consists in saturating a solution of sulphuryl dichloride, So,cl, in THE OBSERVATORY.--From the cover of the Observatory one chloroform with ammonia. It is necessary to dilute the sulpburyi quite misses the familiar name of Dr. Common, in place of dichloride with 15-20 times its volume of chloroform, and to which are now inserted Messrs. T. Lewis and H. P. Hollis. || maintain a low temperature by extraneous cooling in order that In an editorial notice Mr. Turner says a few words to account the reaction may be under complete control, and the amm nia for this perturbation, mentioning that it is owing to pressure of gas must be carefully dried before being allowed to bubble work, which has made it impossible for either of them to con- through the liquid. The main reaction occurs in accordance duct the magazine. He concludes by saying, “ It would be with with the following equation : the keenest satisfaction that we should return to the manage. ment of the magazine if the future should have that in store for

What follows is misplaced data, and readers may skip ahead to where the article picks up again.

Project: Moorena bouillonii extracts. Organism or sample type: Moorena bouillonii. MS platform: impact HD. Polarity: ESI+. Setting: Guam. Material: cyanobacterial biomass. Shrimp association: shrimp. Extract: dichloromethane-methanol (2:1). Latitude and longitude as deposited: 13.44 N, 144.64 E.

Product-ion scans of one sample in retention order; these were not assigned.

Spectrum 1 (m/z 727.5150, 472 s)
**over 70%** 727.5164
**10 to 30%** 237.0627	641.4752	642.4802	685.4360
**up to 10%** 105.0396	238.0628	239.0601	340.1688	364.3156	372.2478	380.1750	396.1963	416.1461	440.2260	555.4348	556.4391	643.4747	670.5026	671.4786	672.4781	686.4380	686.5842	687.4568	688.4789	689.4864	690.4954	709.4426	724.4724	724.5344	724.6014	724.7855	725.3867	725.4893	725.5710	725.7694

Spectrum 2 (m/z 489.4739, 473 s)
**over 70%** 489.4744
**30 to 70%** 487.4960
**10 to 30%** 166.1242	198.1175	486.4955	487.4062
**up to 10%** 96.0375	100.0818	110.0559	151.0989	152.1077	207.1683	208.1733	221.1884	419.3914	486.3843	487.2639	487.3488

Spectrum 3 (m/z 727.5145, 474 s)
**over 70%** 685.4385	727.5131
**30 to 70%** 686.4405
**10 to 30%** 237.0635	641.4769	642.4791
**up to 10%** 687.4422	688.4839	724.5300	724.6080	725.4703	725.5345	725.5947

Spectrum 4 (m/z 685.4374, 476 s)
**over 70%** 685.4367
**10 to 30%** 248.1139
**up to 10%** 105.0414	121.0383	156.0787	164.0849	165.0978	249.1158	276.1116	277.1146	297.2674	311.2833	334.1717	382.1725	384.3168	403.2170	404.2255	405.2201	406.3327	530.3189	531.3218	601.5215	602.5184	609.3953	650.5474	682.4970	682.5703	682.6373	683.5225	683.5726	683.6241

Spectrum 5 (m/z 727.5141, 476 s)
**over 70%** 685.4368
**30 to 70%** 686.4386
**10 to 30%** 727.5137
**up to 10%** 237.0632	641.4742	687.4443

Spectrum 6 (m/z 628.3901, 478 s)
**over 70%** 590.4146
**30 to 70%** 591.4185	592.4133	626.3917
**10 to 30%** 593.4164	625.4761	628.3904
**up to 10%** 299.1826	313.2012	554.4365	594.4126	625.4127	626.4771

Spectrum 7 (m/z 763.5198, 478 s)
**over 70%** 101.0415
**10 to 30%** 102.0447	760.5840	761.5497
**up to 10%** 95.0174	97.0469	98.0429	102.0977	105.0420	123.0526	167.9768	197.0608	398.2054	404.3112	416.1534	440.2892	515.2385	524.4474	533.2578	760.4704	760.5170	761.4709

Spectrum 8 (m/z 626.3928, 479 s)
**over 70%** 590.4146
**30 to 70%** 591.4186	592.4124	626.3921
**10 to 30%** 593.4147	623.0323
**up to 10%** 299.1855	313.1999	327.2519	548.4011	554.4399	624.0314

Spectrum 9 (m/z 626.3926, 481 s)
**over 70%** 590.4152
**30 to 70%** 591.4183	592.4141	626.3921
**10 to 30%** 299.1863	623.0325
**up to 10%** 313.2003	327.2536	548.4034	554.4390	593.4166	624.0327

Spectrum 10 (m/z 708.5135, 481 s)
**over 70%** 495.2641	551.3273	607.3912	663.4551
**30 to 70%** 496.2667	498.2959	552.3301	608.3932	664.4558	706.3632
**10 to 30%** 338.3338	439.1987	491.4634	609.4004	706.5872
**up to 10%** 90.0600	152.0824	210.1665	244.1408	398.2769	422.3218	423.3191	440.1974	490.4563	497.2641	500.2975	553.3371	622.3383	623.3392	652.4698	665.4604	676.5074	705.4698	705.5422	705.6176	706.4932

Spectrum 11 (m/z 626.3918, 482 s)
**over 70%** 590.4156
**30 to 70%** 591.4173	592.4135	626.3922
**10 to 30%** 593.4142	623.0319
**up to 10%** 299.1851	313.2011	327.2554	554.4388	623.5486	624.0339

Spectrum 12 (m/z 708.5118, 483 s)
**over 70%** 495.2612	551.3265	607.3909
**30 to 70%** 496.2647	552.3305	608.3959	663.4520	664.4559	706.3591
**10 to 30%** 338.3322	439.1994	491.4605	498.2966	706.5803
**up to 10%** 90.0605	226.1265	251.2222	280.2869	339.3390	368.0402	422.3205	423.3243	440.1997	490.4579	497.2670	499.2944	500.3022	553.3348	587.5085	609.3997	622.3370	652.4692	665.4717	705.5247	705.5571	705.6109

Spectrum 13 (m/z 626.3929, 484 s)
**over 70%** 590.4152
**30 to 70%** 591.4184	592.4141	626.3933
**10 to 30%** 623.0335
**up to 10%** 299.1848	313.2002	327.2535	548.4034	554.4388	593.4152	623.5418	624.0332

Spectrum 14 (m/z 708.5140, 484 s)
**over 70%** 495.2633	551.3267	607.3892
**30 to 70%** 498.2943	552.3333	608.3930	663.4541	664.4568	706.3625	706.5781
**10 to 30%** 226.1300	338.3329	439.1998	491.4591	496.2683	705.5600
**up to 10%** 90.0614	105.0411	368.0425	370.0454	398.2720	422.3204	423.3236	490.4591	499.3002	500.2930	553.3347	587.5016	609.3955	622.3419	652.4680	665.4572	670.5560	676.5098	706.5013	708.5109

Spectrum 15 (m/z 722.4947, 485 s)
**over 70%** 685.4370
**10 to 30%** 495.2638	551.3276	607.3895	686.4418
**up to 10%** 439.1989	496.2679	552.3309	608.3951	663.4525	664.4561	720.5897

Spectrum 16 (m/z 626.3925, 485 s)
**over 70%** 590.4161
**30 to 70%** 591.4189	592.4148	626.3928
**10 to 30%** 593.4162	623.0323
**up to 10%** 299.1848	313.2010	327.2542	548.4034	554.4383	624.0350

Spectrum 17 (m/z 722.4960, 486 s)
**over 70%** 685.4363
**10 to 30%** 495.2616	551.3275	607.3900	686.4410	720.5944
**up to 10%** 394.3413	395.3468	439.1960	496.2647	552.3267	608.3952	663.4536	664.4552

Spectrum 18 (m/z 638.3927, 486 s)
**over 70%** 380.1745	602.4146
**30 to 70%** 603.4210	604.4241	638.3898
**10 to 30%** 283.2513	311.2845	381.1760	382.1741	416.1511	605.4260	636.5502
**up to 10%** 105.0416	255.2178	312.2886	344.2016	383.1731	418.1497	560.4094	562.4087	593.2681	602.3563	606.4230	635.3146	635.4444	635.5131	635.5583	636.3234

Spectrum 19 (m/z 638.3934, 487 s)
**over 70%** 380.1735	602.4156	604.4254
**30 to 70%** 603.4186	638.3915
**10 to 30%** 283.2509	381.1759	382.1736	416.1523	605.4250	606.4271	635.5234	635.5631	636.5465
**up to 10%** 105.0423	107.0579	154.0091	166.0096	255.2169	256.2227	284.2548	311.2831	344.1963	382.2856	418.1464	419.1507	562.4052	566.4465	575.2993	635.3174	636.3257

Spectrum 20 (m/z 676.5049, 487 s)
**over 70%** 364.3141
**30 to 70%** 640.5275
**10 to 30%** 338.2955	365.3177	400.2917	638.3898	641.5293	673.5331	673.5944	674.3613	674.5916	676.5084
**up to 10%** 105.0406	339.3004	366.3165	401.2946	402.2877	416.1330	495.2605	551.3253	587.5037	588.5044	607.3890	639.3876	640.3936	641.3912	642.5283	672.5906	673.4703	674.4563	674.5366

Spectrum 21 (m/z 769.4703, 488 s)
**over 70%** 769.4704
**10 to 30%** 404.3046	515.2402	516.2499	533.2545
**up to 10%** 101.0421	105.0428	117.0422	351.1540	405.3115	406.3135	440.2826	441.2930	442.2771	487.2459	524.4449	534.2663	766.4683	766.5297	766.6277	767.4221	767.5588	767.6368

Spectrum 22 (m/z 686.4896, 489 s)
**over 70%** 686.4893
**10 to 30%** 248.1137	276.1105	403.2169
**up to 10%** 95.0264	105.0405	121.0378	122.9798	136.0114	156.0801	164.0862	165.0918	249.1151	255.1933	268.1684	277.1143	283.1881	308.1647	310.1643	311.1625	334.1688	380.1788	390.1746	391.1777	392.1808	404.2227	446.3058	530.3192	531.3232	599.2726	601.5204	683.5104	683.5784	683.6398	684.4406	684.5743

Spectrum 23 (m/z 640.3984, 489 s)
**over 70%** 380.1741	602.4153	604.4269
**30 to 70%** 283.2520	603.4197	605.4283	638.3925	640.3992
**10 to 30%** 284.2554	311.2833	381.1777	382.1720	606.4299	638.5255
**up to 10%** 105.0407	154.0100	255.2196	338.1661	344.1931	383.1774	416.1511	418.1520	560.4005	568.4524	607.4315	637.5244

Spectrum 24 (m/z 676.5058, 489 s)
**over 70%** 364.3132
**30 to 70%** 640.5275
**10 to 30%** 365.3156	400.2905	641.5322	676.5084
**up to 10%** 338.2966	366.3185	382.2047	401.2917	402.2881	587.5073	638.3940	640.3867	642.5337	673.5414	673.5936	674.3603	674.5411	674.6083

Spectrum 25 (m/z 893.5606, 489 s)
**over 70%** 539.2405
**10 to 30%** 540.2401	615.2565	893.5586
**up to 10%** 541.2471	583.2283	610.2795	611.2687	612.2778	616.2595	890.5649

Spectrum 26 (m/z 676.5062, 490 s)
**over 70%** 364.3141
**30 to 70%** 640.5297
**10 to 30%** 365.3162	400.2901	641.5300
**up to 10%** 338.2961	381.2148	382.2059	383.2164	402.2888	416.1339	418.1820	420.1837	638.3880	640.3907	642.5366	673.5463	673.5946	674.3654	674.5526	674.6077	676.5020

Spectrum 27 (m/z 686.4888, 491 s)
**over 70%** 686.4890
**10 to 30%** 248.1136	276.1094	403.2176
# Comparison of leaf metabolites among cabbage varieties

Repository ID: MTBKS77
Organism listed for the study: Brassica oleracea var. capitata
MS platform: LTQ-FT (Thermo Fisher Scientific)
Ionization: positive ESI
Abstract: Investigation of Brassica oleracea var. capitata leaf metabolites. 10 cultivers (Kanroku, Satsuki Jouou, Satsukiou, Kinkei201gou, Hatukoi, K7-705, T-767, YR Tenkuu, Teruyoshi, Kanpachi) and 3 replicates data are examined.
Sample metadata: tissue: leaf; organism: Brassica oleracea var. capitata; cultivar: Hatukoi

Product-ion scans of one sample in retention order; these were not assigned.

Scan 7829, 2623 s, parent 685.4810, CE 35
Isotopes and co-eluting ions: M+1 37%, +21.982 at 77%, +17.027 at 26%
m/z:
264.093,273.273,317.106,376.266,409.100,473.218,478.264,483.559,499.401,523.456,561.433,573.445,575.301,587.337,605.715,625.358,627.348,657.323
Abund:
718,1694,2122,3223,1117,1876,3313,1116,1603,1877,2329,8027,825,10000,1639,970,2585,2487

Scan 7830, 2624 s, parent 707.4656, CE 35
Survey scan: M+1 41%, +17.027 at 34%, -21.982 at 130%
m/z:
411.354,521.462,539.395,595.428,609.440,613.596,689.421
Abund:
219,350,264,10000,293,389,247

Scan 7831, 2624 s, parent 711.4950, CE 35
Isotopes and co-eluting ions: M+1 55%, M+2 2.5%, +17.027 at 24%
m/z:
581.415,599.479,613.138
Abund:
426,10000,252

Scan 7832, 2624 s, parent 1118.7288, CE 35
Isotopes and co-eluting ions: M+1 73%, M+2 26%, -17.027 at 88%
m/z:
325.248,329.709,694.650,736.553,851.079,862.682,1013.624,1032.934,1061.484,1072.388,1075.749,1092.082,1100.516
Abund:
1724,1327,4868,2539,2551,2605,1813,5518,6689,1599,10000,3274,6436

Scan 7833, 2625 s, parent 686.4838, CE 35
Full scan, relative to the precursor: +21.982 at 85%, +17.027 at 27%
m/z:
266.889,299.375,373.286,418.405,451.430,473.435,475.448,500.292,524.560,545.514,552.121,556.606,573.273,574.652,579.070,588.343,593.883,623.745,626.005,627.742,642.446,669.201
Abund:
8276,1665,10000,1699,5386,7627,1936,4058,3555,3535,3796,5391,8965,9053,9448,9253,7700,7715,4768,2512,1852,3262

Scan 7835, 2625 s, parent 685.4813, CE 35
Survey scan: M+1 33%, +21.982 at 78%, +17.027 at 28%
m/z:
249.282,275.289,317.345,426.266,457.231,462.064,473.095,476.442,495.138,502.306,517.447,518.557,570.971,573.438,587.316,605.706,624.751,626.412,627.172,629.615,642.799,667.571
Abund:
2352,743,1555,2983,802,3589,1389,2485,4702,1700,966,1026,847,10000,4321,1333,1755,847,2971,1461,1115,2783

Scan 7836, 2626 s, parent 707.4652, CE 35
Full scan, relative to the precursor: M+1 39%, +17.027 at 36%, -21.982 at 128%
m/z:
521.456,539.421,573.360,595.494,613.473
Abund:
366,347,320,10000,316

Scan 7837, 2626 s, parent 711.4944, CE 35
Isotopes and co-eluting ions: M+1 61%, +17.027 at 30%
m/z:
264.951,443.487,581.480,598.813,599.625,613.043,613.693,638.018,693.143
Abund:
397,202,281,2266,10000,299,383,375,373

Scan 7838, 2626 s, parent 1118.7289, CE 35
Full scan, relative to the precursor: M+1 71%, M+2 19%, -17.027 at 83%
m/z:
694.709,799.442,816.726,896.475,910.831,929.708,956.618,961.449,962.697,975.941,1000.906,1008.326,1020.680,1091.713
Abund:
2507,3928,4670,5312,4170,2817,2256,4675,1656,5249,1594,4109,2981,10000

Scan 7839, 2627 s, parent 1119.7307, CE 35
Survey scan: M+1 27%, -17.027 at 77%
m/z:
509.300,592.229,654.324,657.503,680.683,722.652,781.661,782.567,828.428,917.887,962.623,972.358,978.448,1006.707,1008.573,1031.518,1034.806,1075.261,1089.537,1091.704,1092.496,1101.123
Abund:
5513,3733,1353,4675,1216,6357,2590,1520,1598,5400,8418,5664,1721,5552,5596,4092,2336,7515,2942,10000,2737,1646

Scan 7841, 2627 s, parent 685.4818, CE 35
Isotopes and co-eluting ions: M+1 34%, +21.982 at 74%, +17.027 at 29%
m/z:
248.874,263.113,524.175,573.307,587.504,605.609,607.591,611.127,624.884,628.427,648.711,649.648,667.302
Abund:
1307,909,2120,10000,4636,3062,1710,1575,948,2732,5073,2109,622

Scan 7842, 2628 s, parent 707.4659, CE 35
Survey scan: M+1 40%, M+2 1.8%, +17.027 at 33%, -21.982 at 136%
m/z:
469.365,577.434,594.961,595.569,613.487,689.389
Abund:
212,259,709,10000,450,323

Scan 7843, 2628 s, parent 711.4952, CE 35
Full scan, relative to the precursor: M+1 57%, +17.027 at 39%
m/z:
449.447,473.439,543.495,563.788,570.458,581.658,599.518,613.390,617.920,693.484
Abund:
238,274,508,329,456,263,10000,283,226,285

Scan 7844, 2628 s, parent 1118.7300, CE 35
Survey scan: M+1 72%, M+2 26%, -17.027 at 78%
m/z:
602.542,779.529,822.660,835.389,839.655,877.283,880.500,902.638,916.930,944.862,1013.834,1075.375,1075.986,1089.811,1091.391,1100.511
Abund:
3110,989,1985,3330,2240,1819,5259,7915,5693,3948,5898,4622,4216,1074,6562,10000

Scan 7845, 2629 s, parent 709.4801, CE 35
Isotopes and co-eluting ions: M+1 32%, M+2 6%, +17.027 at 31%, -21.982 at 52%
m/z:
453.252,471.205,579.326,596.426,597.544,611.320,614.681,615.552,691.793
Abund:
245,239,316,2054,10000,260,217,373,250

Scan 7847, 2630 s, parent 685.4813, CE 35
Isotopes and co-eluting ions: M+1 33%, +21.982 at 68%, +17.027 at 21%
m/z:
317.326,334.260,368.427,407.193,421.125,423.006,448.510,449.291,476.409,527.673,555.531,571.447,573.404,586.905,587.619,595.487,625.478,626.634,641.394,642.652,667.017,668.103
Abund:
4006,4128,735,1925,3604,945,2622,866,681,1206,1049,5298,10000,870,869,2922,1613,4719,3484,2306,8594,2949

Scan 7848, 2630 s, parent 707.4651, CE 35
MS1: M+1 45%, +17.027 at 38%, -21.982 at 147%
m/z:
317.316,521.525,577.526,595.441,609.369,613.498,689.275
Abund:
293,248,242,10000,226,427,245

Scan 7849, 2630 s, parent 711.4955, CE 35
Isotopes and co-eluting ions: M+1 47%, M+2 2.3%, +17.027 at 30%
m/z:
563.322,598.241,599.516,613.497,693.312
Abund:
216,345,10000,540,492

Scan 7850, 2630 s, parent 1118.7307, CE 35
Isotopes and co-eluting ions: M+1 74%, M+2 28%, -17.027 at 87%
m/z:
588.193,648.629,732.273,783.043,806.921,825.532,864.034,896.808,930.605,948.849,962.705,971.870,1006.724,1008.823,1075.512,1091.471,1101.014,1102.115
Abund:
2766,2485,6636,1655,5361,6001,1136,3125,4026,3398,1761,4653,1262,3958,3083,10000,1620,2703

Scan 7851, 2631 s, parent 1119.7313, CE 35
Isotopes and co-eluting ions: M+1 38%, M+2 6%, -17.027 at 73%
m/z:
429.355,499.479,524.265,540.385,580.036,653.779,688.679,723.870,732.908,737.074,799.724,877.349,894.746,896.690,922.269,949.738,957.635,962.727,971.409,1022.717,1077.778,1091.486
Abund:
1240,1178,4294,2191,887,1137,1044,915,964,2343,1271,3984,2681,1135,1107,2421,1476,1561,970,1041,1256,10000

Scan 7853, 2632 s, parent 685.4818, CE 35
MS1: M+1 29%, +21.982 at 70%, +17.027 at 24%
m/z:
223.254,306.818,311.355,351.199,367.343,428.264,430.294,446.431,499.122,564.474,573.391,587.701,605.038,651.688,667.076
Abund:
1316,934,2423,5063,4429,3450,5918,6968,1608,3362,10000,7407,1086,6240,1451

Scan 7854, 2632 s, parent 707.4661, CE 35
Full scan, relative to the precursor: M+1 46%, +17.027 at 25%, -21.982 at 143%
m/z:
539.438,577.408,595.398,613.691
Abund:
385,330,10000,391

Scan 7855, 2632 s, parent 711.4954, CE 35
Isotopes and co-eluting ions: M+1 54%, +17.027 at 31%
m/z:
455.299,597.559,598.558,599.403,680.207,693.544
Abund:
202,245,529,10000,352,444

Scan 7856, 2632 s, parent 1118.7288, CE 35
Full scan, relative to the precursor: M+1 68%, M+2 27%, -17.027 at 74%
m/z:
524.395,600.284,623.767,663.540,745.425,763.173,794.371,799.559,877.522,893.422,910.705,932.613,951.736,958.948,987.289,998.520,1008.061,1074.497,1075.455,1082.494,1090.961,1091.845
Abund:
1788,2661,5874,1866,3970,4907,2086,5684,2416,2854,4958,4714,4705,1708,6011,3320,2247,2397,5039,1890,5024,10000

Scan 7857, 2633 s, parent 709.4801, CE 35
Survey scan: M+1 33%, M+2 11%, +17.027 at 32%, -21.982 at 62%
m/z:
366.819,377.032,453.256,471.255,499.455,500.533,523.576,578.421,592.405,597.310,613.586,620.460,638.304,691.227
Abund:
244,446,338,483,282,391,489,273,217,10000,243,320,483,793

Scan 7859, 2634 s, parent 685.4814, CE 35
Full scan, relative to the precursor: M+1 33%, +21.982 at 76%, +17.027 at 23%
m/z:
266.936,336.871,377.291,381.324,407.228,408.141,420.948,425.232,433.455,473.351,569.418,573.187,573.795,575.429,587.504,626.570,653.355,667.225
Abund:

SO,C1, + 4NH; = 2NH,CI + SO, NH.), The products are gradually deposited in the form of a white solid, which, after the completion of the reaction, is agitated with water until the whole of it is dissolved. The ammoniacal

aqueous solution is then separated from the chloroform, acidified GEOGRAPHICAL NOTES.

with nitric acid, and the whole of the chlorine removed by the The Scottish Geographical Magazine for April contains a

addition of silver nitrate. After removal of the silver chloride paper of some value by Colonel Justin C. Ross on irrigation

by filtration the acid solution is neutralised with alkali and and agriculture in Egypt, giving the result of his experience as

silver nitrate again added, when a crystalline precipitate is obDirector-General of Irrigation in that country. In consequence